While the holidays might look a bit different this year (thanks, global pandemic), some traditions never change. Giving gifts, playing with tech toys, awkward conversions with distant relatives, and a little too much eggnog are common no matter what health and safety measures are in place.
There’s another holiday tradition that is becoming increasingly common: cyberattacks.
The holidays are primetime for cyber-criminals for many reasons. Employees are busy and distracted. Email inboxes are flooded with messages from aggressive marketers and passive-aggressive family members. People are clicking around the internet trying to find the perfect gift. Zoom calls and online gaming sessions with family members and friends. It’s a busy time full of distractions.
Last year, a Scotiabank survey found that 60% of Canadians were concerned about falling victim to fraud during the 2019 holiday season. In the U.S., roughly 1-in-11,000 emails sent are phishing emails; however, once the calendar turns to November, this number jumps up to roughly 1-in-800 for the holiday season.
While 2020 stats aren’t out yet, we do know that COVID-19 has caused an increase in cyberattacks and phishing attempts across the board; for example, our annual cybersecurity survey found that a little over 1-in-4 Canadian organizations were targeted with a COVID-19 themed cybersecurity incident. When you consider that 48% of Canadians plan to buy mostly, if not exclusively, online this year, we can only assume that this holiday season scam and fraud numbers will be among the highest we’ve ever seen.
For IT and cybersecurity teams, this means that the months of November and December are a golden opportunity to run an awareness campaign within their organization, focusing on specific risks that are heightened during the holiday season such as travel, personal device use, and phishing scams that are specific to holiday shopping and deals.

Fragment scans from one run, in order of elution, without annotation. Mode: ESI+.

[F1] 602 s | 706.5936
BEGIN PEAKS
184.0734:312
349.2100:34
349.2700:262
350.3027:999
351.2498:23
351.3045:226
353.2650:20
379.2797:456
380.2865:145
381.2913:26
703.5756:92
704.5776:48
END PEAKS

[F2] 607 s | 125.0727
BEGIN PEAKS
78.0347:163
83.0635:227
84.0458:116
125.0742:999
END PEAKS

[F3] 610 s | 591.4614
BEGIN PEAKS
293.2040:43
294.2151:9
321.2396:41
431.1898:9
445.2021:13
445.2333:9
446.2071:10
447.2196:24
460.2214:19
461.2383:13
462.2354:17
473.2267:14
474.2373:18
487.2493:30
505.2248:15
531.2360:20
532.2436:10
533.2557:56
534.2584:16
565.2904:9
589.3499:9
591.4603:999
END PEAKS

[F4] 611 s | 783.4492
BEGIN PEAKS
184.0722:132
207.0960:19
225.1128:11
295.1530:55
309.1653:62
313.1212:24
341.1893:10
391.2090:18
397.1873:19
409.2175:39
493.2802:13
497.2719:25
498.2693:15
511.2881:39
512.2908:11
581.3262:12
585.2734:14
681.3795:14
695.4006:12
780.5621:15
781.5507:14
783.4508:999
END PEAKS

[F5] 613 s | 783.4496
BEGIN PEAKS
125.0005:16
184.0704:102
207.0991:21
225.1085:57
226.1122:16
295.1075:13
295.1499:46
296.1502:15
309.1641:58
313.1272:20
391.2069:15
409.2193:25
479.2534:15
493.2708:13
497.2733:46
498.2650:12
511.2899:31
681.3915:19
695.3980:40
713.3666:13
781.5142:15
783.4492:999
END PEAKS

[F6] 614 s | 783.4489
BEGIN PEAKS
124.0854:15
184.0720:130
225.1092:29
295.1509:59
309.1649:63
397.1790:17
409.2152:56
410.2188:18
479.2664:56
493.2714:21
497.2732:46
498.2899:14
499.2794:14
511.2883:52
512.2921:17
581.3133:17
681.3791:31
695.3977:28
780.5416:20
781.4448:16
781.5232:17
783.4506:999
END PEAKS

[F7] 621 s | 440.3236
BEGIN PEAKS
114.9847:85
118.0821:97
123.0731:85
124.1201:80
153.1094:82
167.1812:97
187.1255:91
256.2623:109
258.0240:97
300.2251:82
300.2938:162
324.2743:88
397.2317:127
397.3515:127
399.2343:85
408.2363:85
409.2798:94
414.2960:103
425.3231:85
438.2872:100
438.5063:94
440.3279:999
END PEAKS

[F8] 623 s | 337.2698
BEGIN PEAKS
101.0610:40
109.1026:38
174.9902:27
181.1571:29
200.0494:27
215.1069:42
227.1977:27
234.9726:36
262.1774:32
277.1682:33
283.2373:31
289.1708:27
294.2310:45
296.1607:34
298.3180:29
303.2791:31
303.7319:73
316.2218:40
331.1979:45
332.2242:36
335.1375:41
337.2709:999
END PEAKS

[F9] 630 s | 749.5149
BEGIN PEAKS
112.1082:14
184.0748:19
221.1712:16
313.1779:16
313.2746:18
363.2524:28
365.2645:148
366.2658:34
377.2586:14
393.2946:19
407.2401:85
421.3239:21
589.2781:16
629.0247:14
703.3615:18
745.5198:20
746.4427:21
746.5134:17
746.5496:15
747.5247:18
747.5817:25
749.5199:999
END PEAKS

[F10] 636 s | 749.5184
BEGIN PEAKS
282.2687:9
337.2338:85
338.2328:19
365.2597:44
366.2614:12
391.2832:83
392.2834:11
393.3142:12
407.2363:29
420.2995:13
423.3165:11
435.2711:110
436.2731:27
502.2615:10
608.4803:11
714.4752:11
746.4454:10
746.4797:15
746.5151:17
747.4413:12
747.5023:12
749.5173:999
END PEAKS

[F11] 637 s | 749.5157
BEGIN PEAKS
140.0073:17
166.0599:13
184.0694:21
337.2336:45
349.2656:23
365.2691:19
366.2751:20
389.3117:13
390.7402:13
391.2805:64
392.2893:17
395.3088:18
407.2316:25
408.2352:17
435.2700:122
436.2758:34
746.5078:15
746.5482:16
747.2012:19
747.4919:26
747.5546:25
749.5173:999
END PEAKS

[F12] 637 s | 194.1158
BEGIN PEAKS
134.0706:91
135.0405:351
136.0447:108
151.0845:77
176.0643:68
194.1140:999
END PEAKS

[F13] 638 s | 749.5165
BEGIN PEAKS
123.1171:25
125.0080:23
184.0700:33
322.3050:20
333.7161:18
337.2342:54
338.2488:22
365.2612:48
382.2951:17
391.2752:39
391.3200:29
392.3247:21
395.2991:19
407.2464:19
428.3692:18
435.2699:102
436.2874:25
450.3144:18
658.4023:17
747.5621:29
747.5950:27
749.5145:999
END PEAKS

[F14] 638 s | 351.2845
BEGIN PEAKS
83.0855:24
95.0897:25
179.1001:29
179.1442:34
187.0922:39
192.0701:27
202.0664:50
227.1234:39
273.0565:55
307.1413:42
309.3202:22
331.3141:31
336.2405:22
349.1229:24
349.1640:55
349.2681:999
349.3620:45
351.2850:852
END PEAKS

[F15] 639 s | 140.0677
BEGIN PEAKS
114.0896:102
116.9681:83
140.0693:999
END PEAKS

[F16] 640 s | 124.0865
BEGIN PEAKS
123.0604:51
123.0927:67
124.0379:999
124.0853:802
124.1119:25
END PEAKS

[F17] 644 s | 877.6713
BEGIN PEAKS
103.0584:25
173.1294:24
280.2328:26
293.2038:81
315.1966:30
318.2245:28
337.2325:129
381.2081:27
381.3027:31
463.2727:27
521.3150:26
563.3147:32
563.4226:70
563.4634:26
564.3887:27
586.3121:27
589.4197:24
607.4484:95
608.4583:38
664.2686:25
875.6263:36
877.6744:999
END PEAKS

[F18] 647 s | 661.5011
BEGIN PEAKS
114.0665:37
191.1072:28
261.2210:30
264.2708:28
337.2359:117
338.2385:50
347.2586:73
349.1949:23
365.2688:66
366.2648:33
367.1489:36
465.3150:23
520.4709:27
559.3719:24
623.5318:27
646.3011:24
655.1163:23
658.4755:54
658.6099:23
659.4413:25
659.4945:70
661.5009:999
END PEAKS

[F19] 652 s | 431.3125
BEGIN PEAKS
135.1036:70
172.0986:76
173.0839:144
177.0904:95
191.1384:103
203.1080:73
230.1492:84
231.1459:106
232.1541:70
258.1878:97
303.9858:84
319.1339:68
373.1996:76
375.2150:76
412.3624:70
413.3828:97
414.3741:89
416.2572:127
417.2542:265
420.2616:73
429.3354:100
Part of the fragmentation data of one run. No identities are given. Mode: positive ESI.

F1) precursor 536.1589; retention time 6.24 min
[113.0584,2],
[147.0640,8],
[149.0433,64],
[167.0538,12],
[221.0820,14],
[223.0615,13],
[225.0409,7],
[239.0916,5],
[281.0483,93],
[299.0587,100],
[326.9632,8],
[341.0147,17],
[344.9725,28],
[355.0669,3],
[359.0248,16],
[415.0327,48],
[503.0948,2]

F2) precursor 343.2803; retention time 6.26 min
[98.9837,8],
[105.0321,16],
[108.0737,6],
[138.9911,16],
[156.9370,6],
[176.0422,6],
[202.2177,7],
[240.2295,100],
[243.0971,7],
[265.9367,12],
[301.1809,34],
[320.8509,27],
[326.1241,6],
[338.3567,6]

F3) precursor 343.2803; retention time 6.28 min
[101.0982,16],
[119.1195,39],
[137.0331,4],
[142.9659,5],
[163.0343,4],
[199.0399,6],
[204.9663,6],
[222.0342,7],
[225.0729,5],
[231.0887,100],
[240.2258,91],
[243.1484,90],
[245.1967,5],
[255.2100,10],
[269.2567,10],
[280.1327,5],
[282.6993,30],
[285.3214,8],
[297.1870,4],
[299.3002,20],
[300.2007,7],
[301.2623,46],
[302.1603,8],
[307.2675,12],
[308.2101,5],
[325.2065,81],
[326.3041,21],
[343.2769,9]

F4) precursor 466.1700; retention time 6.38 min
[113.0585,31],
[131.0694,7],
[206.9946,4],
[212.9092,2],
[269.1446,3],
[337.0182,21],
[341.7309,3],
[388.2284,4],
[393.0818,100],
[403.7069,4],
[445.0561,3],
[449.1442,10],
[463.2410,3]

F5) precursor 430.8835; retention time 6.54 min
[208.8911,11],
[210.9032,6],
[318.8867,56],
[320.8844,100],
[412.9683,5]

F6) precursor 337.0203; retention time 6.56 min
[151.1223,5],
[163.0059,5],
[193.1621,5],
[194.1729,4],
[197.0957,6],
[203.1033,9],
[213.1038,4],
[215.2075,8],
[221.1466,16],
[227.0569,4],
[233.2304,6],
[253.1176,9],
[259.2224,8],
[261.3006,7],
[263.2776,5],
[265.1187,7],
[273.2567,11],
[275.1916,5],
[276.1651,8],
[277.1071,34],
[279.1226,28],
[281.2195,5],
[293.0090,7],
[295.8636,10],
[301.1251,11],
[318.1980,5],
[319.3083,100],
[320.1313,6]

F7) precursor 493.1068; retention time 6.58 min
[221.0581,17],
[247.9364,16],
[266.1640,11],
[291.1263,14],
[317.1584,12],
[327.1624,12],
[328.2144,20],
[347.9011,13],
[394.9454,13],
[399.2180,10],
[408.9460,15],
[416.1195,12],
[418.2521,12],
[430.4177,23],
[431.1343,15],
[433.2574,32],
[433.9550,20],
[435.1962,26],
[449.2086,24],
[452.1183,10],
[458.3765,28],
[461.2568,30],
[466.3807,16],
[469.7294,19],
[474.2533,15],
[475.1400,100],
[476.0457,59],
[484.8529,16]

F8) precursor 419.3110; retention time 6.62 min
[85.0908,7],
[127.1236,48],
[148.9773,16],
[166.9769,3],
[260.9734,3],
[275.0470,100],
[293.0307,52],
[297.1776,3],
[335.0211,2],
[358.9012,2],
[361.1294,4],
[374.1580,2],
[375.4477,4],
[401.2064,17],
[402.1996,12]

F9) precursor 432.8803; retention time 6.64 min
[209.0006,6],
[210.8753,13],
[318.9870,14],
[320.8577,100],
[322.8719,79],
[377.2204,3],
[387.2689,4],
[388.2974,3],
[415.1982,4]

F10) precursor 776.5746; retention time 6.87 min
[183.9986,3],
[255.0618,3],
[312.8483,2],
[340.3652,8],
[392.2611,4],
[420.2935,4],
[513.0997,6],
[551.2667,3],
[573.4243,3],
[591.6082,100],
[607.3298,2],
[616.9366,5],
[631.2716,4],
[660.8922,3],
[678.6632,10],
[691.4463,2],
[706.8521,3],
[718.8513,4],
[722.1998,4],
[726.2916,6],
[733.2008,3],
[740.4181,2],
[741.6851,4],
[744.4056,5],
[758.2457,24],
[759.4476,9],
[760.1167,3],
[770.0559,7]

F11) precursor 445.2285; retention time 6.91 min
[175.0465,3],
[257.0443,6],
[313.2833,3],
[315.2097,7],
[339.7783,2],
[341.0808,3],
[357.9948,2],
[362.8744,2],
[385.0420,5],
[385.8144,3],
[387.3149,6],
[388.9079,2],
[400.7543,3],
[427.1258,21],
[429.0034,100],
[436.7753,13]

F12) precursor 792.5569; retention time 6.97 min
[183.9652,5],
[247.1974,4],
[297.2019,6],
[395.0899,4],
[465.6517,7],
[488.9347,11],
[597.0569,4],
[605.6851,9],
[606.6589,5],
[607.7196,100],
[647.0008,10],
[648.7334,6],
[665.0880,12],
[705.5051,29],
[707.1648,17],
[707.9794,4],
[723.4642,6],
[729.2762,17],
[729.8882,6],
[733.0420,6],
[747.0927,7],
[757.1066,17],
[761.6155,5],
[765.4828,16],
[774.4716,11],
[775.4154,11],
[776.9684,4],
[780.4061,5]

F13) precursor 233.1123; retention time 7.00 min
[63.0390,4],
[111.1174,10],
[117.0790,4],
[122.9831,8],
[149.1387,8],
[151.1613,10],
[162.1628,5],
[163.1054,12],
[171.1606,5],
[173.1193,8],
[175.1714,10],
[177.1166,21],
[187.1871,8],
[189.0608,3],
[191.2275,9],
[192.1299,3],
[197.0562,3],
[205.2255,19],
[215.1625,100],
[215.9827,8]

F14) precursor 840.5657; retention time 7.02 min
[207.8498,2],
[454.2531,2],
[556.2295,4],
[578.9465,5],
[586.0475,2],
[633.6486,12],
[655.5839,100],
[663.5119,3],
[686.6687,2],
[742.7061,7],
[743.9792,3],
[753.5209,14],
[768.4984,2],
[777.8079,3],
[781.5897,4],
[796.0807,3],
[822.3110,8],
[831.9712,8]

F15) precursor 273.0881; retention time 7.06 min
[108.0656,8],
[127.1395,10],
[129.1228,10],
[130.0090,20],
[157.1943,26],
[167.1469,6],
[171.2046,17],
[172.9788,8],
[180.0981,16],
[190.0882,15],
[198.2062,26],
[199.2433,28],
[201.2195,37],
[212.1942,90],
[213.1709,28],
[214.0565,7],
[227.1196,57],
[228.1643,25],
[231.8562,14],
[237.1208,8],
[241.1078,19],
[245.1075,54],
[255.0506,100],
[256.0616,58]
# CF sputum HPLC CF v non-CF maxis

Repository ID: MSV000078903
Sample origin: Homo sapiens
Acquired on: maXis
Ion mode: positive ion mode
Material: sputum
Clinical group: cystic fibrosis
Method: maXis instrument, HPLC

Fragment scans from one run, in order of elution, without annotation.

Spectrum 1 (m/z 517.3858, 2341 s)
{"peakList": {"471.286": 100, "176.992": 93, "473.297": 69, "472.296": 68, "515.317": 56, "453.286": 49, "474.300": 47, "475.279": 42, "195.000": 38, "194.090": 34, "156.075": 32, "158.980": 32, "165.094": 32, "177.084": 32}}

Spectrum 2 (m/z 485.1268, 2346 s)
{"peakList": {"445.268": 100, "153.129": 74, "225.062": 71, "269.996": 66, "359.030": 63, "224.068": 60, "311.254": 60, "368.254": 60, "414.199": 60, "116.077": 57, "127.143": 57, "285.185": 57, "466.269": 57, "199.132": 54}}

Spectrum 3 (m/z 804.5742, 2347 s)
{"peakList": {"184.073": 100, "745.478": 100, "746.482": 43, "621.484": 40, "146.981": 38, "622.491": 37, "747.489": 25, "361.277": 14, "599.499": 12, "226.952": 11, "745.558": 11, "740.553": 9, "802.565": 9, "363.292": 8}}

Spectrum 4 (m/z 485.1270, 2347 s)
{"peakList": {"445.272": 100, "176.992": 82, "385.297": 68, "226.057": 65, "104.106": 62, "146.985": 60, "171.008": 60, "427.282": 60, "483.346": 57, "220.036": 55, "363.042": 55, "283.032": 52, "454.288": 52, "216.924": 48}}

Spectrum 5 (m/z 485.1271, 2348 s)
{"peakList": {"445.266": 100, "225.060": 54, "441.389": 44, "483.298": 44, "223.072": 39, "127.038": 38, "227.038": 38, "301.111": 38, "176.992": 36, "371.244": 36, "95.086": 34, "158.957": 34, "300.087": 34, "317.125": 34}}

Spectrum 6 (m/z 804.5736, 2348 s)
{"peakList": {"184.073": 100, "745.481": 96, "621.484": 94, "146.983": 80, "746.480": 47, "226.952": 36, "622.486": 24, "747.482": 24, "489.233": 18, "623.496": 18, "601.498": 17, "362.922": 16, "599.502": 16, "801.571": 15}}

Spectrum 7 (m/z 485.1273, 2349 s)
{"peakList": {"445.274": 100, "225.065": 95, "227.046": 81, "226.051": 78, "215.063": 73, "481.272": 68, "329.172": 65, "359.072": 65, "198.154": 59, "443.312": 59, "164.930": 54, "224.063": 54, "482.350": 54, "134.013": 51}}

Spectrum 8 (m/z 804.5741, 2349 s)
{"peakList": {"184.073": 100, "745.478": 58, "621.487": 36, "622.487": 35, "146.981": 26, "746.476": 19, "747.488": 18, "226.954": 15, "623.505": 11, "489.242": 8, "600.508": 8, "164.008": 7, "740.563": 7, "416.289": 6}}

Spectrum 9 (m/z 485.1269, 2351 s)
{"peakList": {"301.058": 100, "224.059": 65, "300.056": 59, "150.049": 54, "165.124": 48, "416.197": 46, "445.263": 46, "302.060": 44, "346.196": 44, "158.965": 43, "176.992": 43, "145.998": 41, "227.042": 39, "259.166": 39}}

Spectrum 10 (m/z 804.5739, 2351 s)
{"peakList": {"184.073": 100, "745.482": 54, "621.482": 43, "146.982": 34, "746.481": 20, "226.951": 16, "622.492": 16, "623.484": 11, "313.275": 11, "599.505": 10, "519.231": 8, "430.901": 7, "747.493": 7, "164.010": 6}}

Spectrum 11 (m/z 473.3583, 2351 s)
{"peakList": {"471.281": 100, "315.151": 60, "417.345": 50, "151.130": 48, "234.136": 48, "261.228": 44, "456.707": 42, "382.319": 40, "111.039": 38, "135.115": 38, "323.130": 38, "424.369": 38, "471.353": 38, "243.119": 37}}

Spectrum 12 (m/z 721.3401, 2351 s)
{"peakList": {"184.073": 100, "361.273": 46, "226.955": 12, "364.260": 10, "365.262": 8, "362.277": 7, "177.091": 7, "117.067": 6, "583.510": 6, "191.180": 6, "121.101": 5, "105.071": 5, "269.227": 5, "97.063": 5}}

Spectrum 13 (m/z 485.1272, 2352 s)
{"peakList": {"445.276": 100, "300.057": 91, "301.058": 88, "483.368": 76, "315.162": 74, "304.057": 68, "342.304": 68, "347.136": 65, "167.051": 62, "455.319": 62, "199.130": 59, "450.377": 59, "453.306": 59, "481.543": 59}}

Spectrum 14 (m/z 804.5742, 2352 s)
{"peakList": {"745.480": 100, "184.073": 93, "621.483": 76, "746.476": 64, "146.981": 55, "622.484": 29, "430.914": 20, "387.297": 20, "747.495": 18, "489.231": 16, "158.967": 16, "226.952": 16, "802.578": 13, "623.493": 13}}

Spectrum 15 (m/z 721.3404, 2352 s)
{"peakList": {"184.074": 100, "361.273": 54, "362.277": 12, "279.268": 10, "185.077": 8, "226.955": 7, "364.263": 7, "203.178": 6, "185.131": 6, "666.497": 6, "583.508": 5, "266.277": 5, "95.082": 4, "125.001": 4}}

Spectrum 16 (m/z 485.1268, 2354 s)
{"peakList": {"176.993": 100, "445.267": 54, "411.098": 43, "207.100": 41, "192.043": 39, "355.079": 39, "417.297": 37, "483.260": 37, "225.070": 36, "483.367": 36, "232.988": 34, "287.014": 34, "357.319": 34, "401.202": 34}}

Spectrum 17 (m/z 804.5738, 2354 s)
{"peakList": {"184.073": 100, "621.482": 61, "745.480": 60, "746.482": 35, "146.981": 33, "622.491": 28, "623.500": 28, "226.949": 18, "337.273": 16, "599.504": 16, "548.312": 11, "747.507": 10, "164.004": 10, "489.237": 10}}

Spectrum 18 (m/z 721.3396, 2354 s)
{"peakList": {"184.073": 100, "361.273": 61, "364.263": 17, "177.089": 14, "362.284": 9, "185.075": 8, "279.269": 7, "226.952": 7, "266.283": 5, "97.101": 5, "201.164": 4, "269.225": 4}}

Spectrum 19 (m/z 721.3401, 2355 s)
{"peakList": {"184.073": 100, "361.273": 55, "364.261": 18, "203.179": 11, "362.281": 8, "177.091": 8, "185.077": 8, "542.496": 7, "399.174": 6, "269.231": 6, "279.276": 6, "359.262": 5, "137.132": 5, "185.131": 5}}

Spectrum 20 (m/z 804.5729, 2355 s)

In this post, we’ll cover several things you can do to engage your staff with a holiday-themed awareness campaign over the next few weeks to protect themselves and your organization.
Announce your campaign in a town hall or company-wide meeting
Every awareness campaign needs a launch or kick-off to generate awareness and buzz.
If you have a recurring company-wide meeting, such as an all-hands or a town hall, request 15 minutes to talk about cybersecurity going into the holidays.
If you don’t have access to a meeting like this, record a video of yourself and share it via email or in your internal messaging tool.
It’s important to add a face to your programs whenever possible. While it can be intimidating to start, having people see you talk about your awareness campaign will increase their engagement and make them feel like this campaign is designed specifically for them and your organization.